LIMESTONE, Tenn. (WJHL) – A rural Bitcoin mine is still operating two weeks after Washington County’s Planning Administrator sent a letter demanding its shutdown — and is also the subject of a civil lawsuit filed in August.
The lawsuit filed by a nearby property owner claims noise from the mine creates a nuisance that “unreasonably interferes” with her “use and enjoyment” of her property.
It asks for the mine to be shut down and requests personal damages as well as compensation for decreased property values.
The suit – and an answer by Red Dog’s attorney that acknowledges the mine operates at full capacity from 8 p.m. weeknights to 2 p.m. the following weekdays, and all weekend from 8 p.m. Fridays — is among documents News Channel 11 received through a public records request.
Those documents also reveal that with neighborhood concerns already high, Washington County Mayor Joe Grandy’s planning administrator informed him in early June that the mine didn’t comply with zoning rules and the county could move to shut it down.
The documents also show Grandy apparently was hesitant to make such a move, even into mid-July. According to a spokesperson, Grandy, who represents the county on BrightRidge’s board of directors, was in meetings Wednesday and unable to respond to a request for an interview or statement.
Planning Administrator Angie Charles shared her opinion in a June 4 email that Bitcoin mining was not a permitted use under a rezoning power distributor BrightRidge was granted in February 2020.
Charles wrote to Grandy and County Attorney Allyson Wilkinson, “the use of cryptocurrency mining by a private company is not permitted on the property.”
Almost six weeks later, Charles emailed Grandy, copying Wilkinson, and reminded him of her “suggestions and recommendations” and that she believed “we have processes in place to stop work until such time as the site can be brought into conformance.”
Charles added, “It is my understanding that you (Grandy) are not wanting to proceed with those processes at this time, but please let me know if your position changes.”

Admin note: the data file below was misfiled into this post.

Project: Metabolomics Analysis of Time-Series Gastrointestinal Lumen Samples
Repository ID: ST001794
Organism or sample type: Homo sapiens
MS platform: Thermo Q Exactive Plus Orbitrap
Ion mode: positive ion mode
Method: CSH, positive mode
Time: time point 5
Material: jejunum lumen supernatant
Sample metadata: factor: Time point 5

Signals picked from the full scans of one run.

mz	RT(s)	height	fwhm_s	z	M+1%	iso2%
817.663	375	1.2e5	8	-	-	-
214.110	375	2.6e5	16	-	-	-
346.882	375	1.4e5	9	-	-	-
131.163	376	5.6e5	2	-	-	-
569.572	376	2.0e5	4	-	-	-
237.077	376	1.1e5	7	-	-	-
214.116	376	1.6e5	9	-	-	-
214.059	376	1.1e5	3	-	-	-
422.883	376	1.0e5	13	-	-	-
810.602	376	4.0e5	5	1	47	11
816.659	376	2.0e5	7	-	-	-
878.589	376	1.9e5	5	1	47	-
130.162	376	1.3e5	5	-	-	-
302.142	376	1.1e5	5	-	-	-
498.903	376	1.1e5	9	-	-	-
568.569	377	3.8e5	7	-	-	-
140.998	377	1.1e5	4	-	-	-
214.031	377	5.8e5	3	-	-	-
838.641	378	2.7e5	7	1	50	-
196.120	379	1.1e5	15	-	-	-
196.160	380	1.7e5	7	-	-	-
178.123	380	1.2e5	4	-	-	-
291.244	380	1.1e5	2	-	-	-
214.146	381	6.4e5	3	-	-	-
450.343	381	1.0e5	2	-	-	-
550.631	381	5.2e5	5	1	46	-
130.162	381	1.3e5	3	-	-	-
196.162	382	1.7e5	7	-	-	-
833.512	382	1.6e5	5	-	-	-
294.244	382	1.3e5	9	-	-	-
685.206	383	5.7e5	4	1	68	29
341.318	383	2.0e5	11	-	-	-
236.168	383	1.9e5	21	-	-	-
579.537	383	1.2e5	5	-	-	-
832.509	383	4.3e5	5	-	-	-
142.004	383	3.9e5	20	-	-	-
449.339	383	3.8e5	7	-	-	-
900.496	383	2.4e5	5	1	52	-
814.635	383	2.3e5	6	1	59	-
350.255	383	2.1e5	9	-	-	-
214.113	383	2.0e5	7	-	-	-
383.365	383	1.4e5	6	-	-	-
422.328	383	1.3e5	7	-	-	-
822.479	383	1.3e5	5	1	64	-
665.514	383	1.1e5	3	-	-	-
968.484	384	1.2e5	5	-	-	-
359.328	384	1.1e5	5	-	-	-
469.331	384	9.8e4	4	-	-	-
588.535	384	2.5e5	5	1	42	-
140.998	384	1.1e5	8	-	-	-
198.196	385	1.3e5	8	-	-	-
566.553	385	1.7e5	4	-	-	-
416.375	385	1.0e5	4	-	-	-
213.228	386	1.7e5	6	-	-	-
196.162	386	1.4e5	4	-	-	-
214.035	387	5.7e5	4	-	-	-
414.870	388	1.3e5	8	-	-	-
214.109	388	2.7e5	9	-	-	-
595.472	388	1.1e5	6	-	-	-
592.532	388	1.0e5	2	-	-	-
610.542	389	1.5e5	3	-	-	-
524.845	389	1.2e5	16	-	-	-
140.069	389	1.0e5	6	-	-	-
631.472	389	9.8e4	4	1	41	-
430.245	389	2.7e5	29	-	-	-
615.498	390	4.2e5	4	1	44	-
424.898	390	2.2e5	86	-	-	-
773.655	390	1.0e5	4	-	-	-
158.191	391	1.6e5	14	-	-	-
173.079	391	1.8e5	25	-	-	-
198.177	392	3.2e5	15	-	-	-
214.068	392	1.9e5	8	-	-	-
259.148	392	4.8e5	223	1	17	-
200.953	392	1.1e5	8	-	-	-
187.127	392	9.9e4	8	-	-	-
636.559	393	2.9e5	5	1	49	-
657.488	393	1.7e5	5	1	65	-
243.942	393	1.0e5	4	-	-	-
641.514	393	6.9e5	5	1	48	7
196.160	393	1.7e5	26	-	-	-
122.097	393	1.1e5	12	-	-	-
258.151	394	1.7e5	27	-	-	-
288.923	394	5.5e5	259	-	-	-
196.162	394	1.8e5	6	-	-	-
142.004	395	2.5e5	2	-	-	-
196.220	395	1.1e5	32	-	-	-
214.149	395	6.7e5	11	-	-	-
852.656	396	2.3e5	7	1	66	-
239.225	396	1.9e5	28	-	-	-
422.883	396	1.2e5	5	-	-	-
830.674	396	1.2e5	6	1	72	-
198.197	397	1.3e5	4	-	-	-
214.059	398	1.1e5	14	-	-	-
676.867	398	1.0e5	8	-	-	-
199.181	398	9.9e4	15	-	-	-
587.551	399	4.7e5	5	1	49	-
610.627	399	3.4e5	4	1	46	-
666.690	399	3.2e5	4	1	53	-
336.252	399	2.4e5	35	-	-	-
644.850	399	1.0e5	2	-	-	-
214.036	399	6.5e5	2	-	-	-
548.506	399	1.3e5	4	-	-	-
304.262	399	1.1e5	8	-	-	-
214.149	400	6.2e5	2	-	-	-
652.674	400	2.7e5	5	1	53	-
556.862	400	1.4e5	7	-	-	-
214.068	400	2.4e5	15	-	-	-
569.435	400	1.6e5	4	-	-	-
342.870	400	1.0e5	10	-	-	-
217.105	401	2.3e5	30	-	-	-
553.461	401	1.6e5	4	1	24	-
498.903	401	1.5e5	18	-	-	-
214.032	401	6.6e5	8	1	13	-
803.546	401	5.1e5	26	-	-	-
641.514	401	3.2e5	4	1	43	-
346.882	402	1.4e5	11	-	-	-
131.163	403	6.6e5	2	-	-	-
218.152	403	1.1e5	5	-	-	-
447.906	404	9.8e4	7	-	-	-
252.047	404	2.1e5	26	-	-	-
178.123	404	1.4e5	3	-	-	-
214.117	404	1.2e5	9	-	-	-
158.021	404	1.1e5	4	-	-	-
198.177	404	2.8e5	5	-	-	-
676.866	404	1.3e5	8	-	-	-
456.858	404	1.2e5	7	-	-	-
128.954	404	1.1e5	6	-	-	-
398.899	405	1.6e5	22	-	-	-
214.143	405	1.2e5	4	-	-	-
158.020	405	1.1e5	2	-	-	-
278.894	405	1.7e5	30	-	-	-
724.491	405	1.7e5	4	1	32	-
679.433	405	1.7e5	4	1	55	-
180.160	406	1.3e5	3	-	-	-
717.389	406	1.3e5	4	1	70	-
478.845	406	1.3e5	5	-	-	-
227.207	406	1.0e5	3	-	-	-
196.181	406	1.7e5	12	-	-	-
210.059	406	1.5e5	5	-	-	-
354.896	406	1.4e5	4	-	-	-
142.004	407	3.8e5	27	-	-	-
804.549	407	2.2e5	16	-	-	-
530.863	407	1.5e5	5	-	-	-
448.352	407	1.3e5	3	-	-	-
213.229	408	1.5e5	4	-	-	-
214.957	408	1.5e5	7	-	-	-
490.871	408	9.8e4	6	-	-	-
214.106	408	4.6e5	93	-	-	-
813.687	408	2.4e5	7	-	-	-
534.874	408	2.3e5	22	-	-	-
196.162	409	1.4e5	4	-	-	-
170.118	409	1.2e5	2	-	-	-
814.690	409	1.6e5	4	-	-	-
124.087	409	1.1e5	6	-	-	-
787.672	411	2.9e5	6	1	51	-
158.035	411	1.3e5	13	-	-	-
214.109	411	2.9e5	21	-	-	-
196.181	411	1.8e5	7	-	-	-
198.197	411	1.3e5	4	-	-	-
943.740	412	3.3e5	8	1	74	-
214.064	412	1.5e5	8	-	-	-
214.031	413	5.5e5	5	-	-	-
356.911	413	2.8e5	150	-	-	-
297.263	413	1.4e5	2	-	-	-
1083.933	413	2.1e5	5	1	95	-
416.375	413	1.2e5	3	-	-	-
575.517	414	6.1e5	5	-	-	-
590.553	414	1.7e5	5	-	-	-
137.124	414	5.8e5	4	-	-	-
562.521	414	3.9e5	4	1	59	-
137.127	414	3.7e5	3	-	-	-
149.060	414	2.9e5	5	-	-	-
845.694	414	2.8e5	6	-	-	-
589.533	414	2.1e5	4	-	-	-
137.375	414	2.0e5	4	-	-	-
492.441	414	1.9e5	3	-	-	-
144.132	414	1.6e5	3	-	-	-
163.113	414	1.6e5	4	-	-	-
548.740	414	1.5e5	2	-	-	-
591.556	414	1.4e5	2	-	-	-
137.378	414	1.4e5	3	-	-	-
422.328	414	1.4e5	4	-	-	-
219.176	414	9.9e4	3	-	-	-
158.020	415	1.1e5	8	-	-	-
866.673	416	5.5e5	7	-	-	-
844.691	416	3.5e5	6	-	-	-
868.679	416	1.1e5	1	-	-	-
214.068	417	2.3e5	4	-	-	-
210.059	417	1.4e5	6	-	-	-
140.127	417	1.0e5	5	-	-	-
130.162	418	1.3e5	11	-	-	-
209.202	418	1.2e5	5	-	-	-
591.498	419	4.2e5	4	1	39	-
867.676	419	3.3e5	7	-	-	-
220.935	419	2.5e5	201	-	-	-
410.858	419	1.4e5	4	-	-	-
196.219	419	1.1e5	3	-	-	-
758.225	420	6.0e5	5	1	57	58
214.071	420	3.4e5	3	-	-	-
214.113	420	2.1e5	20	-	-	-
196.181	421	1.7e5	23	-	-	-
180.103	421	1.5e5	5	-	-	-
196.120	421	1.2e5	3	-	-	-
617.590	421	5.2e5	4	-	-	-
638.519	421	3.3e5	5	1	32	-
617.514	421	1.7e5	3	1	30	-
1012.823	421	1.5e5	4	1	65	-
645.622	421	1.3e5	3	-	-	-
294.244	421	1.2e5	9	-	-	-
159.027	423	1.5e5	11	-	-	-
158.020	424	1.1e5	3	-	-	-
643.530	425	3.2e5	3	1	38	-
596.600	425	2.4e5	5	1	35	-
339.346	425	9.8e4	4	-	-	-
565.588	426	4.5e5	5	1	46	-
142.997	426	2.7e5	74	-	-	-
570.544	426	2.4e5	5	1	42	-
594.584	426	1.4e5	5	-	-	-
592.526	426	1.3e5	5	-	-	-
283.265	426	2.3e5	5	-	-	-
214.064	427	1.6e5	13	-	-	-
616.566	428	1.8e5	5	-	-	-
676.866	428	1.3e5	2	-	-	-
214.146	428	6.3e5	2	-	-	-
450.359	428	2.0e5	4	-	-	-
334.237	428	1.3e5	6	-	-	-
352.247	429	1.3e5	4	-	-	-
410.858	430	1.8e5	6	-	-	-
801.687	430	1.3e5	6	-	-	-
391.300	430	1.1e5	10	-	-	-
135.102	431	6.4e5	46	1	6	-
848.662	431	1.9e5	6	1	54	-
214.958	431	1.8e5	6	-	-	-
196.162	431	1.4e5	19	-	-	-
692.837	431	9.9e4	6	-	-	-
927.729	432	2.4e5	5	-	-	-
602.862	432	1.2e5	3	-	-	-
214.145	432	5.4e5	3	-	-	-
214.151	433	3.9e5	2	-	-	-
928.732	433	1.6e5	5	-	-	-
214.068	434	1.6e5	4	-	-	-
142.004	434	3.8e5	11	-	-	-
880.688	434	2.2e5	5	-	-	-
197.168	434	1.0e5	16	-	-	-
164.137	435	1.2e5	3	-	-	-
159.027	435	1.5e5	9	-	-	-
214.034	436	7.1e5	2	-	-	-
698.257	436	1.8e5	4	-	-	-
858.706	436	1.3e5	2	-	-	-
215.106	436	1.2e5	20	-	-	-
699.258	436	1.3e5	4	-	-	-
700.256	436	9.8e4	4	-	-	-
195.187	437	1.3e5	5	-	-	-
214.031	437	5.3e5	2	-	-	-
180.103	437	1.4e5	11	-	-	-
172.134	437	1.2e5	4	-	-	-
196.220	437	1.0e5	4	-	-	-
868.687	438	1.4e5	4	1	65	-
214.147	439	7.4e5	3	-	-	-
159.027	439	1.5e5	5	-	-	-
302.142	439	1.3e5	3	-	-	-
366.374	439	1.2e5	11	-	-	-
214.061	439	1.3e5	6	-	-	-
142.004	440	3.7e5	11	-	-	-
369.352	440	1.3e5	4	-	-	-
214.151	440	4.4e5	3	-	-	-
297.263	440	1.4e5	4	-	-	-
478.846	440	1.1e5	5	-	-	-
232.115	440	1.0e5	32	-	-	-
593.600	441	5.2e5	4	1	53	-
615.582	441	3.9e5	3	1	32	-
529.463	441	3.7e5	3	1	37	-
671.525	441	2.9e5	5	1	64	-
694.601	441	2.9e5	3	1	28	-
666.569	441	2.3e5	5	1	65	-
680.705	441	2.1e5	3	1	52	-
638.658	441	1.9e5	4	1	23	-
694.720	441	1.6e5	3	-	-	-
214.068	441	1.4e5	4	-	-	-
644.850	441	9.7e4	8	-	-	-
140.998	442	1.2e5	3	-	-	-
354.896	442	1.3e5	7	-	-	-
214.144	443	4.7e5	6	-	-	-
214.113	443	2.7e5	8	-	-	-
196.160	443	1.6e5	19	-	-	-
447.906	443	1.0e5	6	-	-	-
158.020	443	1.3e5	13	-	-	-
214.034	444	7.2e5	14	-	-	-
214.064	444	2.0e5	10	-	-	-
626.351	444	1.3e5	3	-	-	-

At issue is a Bitcoin mine — which officially is also a blockchain data center –on Bailey Bridge Road in Limestone’s New Salem community owned by Red Dog Technologies.
Red Dog leases the property from BrightRidge next to the power distributor’s Bailey Bridge Road substation and uses electricity directly from that substation to power its equipment.
Noise complaints from neighbors in May first spurred Washington County commissioners to revisit their approval of a February 2020 BrightRidge request to rezone the land from A-1 (agriculture) to A-3 (agricultural business).
Residents within sight of the mine and others from a mile or more away said the noise from the site was beyond tolerable.
Bitcoin mines use high-powered computer equipment requiring constant cooling. Noise from the fans cooling the processors and graphics cards spurred the complaints.
Red Dog and BrightRidge worked to rectify noise issues this summer. But after Red Dog’s Todd Napier updated them on progress in August, commissioners unsatisfied with the response asked County Attorney Allyson Wilkinson to determine whether they could order it shut down.
They complained that the rezoning request, which never mentioned a private partner or a Bitcoin mine but referenced a “blockchain data center,” was misleading. That request also referenced “small fans” that would produce sound but that “the noise is considered small and will not impact or be heard from adjoining properties.”
The day of their Sept. 27 meeting, Wilkinson shared a memo with her opinion: commissioners could direct Charles to order the mine shut down, and pursue the issue in court if BrightRidge didn’t comply.
Like they did to approve the initial rezoning, commissioners voted unanimously to pursue the mine’s shutdown.
What commissioners, neighbors are saying
Danny Edens was among commissioners who questioned Red Dog’s Napier from the first time he appeared at a meeting in late July.
During the week of Oct. 11, Edens told News Channel 11 he understands the dilemma BrightRidge faces, less than a year into a five-year contract with Red Dog.
When the story first broke, BrightRidge CEO told News Channel 11 Red Dog immediately became their biggest customer, using enough electricity to power 10,000 homes, and that the mine’s revenues would help BrightRidge hold its rates lower for standard residential customers.
“I do believe that BrightRidge is in a tough situation,” said Edens, who added that he has “a lot of respect” for Dykes.
“I believe they want to have good relationships with the community, but on the other side of that coin they’ve got a binding contract.”
But Edens said he fully supports the commission’s directive to have Charles order the crypto mining stopped and for the county to pursue legal action if it isn’t.